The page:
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 Morocco
 
Morocco flag: red with a green pentacle--five-pointed, linear star--known as Solomons seal in the center of the flag.

PROFILE

OFFICIAL NAME:
Kingdom of Morocco

GeographyMap of Morocco
Location: North Africa, bordering the Atlantic Ocean and the Mediterranean Sea, southern border with Western Sahara, eastern border with Algeria.
Area: 446,550 sq. km. (172,413 sq. mi.) slightly larger than California. (The disputed territory of Western Sahara comprises another 267,028 sq. km or 102,703 sq. mi.) 
Cities: Rabat (capital), Casablanca, Marrakech, Fes, Meknes, Tangier.
Terrain: Coastal plains, mountains, desert. 
Climate: Mediterranean to more extreme in the interior and south. 
Land use: Arable land 19%; permanent crops 2%; other 79%.

People
Nationality: Noun and adjective--Moroccan(s).
Population (2007): 33,757,175. (The population of disputed territory Western Sahara is 350,000.)
Annual growth rate (2007): 1.528%. Birth rate (2007 est.)--21.64 births/1,000 population; death rate (2007 est.)--5.54 deaths/1,000 population.
Ethnic groups: Arab-Berber 99%.
Religions: Muslim 99.99%, Jewish population estimated at 4,000 people, Christian population estimated at less than 1,000.
Languages: Arabic (official), several Berber dialects; French functions as the language of business, government, and diplomacy.
Education: Years compulsory--9. Literacy (age 15 and over can read and write)--total population 51.7%; female 39.4% (2003 est.).
Health: Infant mortality rate (2007 est.)--38.85/1,000. Life expectancy at birth (2007 est.)--total population 71.22 yrs., male 68.88 yrs., female 73.67 yrs. 
Work force (2006): 11.25 million. 
Unemployment rate (2006 est.): 7.7%.

Government
Type: Constitutional monarchy.
Constitution: March 1972, revised September 1992 and September 1996 (creating a bicameral legislature).
Independence: March 2, 1956.
Branches: Executive--King (head of state), Prime Minister (head of government). Legislative--Bicameral Parliament. Judicial--Supreme Court.
Major political parties: Socialist Union of Popular Forces (USFP), Istiqlal (Independence) Party (PI), Party of Justice and Development (PJD), National Rally of Independents (RNI), Popular Movement (MP), National Popular Movement (MNP), Constitutional Union Party (UC), Democratic Forces Front, (FFD), National Democratic Party (PND), Party of Progress and Socialism (PPS), Democratic Union (UD), Democratic and Social Movement (MDS), Social Democratic Party (PSD), The Pact (AHD), Liberty Alliance (ADL), United Socialist Leftists (GSU), Moroccan Liberal Party (PML), Party of Reform and Development (PRD), Citizen Forces (FC), National Itihadi (Unity) Congress (CNI), Party of Action (PA), Social Center Party (PCS), Party of Environment and Development (PED), Citizens Initiative for Development (ICD), Party of Renewal and Equity (PRE), Consultation and Independence Party (PCI), Advancing Democratic and Social Party (PAGDS).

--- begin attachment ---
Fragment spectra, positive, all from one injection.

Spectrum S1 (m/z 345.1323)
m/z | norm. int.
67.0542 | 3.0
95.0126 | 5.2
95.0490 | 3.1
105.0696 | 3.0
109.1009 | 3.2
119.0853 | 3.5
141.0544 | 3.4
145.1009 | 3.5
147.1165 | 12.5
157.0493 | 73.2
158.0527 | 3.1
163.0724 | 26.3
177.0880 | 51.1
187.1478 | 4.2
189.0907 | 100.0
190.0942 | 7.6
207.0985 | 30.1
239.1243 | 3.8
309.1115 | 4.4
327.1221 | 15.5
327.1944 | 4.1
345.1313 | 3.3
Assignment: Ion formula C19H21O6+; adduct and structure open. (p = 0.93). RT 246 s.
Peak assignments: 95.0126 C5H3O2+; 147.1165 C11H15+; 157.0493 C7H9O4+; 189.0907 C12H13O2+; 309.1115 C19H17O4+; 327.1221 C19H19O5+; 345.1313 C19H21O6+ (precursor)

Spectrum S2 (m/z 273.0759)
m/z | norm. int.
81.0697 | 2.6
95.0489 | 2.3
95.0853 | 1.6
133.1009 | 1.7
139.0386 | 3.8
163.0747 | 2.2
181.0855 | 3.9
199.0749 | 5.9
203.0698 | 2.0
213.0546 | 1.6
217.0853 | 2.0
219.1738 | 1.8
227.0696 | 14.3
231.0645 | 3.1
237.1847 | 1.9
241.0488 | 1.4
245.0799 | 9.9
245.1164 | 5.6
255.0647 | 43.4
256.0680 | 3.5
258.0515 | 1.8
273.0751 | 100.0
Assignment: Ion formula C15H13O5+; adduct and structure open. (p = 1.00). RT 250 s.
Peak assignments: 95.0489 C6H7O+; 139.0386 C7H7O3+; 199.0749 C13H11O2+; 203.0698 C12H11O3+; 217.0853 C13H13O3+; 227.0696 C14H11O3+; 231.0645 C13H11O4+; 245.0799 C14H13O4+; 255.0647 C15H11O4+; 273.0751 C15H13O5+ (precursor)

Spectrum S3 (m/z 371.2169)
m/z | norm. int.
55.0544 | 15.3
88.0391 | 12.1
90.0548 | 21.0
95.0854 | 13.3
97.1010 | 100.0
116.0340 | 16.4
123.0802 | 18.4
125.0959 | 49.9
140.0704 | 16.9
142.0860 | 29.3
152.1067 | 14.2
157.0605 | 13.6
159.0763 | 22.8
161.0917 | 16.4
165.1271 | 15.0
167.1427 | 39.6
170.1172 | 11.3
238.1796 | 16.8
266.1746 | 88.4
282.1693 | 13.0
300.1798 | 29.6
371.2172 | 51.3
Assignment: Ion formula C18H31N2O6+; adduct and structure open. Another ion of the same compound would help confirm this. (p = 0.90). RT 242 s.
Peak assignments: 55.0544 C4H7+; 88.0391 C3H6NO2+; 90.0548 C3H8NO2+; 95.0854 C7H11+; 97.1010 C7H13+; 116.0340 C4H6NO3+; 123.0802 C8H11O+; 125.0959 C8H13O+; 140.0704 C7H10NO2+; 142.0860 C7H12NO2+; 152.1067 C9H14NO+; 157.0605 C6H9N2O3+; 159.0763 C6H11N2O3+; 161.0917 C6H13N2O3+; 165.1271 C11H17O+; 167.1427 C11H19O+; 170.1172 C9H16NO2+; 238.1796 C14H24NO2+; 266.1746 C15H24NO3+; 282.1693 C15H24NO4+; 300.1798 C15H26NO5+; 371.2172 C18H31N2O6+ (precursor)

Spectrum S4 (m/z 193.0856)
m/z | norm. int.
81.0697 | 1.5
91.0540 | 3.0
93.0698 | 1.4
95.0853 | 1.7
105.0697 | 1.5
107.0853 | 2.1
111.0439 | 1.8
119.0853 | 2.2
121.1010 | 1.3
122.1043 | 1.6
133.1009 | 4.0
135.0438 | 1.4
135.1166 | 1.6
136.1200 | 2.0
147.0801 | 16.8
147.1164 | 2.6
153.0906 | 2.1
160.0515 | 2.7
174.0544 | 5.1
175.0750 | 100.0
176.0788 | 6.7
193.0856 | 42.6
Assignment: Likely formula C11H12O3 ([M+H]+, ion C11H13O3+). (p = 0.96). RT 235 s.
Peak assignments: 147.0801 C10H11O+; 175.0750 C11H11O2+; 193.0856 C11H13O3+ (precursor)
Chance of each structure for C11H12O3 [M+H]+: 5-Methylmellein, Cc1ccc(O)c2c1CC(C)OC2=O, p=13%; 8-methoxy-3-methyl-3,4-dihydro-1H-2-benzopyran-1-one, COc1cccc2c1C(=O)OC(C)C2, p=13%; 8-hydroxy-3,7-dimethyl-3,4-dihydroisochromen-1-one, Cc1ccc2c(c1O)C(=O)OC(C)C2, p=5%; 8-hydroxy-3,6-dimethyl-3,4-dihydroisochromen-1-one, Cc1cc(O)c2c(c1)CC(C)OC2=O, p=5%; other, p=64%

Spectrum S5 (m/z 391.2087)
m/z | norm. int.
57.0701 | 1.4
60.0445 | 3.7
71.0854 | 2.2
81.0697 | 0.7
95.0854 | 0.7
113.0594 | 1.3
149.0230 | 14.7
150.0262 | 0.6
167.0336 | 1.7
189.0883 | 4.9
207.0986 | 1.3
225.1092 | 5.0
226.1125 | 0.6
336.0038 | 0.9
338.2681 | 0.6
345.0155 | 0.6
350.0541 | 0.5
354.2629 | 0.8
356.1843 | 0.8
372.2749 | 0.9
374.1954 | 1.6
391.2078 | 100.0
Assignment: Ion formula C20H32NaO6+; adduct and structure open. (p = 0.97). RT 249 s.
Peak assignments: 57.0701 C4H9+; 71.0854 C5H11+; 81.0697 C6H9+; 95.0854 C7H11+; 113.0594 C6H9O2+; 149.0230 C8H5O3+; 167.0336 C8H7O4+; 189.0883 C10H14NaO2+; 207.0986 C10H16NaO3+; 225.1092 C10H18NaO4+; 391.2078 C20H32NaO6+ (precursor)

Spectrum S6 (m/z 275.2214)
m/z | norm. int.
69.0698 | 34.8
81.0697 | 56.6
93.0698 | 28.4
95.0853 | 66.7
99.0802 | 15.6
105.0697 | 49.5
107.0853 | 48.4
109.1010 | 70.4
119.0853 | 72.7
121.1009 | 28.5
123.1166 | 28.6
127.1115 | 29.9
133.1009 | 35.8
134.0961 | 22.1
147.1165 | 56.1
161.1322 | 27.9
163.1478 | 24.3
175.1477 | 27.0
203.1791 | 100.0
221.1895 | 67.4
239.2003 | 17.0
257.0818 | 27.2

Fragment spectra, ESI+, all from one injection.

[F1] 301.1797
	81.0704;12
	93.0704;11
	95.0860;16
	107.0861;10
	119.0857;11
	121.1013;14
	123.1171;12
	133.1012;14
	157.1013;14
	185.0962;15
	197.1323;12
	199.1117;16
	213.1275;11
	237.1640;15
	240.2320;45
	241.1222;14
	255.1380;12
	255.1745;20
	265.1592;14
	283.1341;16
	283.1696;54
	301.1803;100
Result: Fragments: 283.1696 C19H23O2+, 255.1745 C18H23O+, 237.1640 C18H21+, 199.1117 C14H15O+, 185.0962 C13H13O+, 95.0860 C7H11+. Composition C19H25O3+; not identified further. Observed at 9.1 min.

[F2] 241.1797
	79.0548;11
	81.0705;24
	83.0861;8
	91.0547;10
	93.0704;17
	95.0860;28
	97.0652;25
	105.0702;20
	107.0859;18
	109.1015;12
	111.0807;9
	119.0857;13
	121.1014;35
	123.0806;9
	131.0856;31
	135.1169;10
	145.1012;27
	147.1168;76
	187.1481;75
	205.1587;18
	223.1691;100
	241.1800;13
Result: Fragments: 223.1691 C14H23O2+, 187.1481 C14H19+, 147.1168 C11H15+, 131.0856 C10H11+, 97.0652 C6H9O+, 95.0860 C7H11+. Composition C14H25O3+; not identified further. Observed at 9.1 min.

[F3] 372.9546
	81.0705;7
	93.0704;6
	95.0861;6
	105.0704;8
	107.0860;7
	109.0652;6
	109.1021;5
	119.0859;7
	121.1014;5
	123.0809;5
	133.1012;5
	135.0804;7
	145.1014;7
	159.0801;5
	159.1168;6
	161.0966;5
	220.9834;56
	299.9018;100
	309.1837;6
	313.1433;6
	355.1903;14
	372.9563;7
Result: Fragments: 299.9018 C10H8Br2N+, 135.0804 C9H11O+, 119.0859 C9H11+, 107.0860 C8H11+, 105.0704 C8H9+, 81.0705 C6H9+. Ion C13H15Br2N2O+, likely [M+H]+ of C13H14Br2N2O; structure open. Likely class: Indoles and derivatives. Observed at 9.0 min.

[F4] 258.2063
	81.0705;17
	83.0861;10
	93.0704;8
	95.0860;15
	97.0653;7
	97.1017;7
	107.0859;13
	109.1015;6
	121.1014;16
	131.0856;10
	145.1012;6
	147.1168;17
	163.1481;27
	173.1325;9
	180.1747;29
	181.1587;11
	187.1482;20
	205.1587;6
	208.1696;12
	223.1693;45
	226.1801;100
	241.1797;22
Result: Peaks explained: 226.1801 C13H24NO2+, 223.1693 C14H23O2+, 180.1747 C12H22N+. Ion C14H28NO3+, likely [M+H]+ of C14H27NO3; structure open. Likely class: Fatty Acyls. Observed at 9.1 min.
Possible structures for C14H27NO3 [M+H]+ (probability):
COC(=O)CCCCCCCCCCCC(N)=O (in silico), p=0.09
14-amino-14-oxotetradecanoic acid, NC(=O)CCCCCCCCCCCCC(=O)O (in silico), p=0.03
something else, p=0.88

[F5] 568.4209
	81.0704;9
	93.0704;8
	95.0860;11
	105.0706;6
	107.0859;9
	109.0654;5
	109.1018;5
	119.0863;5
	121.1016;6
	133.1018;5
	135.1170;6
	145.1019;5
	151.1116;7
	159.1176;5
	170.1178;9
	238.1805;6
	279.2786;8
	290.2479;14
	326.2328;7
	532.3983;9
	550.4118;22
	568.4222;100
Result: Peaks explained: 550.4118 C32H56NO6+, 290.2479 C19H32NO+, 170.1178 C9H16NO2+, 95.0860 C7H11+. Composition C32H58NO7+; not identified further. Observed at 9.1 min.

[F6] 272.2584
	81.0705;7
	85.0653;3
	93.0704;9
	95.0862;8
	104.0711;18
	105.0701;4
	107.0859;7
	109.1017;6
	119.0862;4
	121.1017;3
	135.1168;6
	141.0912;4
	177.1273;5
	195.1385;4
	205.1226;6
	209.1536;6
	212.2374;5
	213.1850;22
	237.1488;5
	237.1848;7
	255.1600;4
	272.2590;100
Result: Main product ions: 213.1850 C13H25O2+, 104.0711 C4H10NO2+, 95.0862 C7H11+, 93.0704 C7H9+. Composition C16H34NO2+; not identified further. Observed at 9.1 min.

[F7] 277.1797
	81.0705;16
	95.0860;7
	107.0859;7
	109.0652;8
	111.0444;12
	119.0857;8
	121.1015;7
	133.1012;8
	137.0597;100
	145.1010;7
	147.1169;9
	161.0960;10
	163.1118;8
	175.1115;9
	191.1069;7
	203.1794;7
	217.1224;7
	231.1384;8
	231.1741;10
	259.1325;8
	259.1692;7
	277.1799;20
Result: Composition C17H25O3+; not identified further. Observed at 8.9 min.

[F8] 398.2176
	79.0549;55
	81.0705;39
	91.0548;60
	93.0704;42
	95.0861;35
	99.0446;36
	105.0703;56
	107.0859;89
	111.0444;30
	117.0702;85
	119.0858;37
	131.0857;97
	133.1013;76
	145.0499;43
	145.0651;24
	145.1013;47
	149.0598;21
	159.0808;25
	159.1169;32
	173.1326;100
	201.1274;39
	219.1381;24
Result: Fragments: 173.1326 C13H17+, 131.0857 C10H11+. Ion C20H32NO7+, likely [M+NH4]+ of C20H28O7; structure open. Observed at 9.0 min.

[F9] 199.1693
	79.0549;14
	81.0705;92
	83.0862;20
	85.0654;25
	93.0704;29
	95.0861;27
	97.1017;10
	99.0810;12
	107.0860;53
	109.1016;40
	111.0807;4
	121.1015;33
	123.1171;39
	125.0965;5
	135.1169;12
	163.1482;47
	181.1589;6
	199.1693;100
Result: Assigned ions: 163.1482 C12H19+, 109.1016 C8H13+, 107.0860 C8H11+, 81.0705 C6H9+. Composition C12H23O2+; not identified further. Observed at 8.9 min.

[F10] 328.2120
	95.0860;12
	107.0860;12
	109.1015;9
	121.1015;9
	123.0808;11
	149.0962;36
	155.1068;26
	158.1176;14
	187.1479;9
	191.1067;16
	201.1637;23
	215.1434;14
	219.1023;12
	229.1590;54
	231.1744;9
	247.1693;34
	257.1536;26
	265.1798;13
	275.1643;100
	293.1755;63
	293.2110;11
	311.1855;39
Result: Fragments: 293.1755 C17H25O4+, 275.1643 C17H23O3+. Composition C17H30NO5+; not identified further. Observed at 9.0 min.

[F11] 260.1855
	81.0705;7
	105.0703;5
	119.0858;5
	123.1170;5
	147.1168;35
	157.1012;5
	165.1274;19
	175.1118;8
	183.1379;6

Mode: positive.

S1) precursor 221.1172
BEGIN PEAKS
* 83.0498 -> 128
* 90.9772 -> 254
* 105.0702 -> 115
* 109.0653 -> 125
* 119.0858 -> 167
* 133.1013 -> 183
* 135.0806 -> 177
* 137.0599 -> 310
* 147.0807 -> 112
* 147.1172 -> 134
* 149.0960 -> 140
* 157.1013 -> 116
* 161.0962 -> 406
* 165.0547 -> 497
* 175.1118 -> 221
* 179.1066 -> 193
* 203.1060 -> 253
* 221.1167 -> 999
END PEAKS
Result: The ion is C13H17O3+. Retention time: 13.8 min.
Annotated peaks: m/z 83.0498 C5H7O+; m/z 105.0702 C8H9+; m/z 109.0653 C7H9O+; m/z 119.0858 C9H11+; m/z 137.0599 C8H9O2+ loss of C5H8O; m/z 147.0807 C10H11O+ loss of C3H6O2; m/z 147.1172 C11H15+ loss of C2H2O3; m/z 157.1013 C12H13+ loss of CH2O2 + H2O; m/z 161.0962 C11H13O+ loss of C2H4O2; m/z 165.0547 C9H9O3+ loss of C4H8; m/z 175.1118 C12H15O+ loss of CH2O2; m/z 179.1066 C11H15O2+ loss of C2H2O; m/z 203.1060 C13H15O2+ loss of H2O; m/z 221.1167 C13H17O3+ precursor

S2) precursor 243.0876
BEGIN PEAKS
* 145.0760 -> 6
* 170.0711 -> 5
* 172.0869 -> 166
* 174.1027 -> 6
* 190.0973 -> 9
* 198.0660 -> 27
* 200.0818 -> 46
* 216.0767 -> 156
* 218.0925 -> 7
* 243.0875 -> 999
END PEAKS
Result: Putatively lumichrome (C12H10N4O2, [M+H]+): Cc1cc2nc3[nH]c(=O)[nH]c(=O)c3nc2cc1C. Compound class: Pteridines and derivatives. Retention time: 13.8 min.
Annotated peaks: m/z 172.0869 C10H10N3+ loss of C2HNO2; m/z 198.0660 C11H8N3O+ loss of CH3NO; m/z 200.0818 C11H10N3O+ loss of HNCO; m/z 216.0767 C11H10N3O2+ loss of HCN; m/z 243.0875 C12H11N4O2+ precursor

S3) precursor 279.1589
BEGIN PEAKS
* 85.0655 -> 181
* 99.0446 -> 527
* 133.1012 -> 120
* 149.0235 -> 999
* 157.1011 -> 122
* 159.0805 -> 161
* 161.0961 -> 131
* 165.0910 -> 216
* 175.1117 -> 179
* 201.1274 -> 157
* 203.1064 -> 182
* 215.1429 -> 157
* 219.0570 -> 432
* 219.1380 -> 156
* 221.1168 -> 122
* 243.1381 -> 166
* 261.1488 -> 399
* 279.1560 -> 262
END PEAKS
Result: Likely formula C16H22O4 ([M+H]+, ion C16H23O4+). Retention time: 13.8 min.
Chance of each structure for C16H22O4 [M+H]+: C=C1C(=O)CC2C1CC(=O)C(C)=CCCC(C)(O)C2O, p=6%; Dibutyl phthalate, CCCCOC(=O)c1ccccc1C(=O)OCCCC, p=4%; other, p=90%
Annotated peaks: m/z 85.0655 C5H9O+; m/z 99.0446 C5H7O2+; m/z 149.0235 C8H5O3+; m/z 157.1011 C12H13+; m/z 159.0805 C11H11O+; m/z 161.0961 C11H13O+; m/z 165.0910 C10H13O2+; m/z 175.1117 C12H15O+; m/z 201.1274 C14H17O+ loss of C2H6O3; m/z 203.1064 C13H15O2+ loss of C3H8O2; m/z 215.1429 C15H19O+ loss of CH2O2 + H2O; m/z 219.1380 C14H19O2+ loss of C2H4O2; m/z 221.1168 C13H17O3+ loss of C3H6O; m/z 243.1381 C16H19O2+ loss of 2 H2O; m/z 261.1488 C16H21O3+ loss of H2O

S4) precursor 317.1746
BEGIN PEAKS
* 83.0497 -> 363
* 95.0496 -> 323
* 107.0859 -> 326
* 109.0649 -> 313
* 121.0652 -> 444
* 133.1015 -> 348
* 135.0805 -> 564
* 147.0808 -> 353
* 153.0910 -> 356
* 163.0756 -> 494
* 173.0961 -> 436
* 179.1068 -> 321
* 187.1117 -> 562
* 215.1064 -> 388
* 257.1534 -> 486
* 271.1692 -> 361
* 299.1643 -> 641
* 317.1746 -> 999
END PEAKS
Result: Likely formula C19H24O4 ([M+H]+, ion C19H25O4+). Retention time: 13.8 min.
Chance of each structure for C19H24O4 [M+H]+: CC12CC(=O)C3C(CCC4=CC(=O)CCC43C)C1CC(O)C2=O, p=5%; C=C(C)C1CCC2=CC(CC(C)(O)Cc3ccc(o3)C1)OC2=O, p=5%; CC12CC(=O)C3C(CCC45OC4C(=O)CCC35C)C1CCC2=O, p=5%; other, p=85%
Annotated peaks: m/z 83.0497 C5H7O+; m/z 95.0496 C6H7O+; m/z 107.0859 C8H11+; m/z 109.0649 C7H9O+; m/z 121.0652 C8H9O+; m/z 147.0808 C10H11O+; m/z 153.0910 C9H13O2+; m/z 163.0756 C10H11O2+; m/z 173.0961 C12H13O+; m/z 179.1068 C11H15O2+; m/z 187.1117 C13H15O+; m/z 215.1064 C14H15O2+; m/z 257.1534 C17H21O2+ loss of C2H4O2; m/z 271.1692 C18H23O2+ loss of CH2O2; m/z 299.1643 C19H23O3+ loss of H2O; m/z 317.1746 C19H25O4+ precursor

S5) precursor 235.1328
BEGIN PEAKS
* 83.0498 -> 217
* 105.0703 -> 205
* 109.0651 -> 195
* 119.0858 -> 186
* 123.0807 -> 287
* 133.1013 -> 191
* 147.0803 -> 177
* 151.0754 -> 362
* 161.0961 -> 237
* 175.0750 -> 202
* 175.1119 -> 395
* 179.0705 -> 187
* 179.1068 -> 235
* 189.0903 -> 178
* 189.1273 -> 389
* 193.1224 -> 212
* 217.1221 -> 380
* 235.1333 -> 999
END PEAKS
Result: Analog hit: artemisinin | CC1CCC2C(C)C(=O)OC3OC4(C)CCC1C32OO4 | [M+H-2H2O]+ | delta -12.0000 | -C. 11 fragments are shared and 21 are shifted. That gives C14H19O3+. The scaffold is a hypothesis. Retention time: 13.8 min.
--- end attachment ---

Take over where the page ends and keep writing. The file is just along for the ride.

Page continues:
Suffrage: Universal starting at 18 years of age.

Economy 
GDP (2006): $56.72 billion. 
GDP growth rate (2006 est.): 6.7%
Per capita GDP (PPP, 2006): $4,400. 
Natural resources: Phosphates, fish, manganese, lead, silver, and copper. 
Agriculture: Products--barley, citrus fruits, vegetables, olives, livestock, and fishing. 
Industry: Types--phosphate mining, manufacturing and handicrafts, construction and public works, energy. Sector Information as % GDP (2006): Agriculture 13.3%, industry 31.2%, services 55.5%. 
Monetary unit: Moroccan dirham.
Trade: Exports--$11.72 billion (2006). Major partners--EU 71.5%, India 4.1%, U.S. 2.6%, and Brazil 2.4%. Imports-- $21.22 billion (2006). Major partners--EU 52.1%, Saudi Arabia 4.8%, Russia 6.7%, China 5.2%, U.S. 3.4%. 
Budget: Revenues, $15.85 billion; expenditures, $20.39 billion, including capital expenditures of $2.19 billion. (2006 est.). External debt: $17.9 billion (2006 est.).

PEOPLE
Moroccans are predominantly Sunni Muslims of Arab, Berber, or mixed Arab-Berber ancestry. The Arabs brought Islam, along with Arabic language and culture, to the region from the Arabian Peninsula during the Muslim conquests of the 7th century. Today, there remains a Jewish community of approximately 5,000, and a largely expatriate Christian population of 5,000, who enjoy religious freedom and full civil rights. Morocco is also home to a 300-500-person Baha'i community which, in recent years, has been able to worship free from government interference.

Arabic is Morocco's official language, but French is widely taught and serves as the primary language of commerce and government. Moroccan colloquial Arabic is composed of a unique combination of Arabic, Berber and French dialects. Along with Arabic, about 10 million Moroccans, predominantly in rural areas, also speak one of the three Moroccan Berber dialects (Tarifit, Tashelhit, and Tamazight). Spanish is also used in the northern part of the country. English is rapidly becoming the foreign language of choice among educated youth and is offered in all public schools from the fourth year on.

Most people live west of the Atlas Mountains, a range that insulates the country from the Sahara Desert. Casablanca is the center of commerce and industry and the leading port; Rabat is the seat of government; Tangier is the gateway to Spain and also a major port; "Arab" Fes is the cultural and religious center; and "Berber" Marrakech is a major tourist center.

Education in Morocco is free and compulsory through primary school (age 15). Nevertheless, many children--particularly girls in rural areas--do not attend school. The country's literacy rate reveals sharp gaps in education, both in terms of gender and location; while country-wide literacy rates are estimated at 39% among women and 64% among men, the female literacy rate in rural areas is only 10%.

Morocco is home to 14 public universities. Mohammed V University in Rabat is one of the country's most famous schools, with faculties of law, sciences, liberal arts, and medicine. Karaouine University, in Fes, is a longstanding center for Islamic studies and is the oldest university in the Maghreb. Morocco has one private, English language university, Al-Akhawayn, in Ifrane, founded in 1993 by King Hassan II and King Fahd of Saudi Arabia. The curriculum is based on an American model.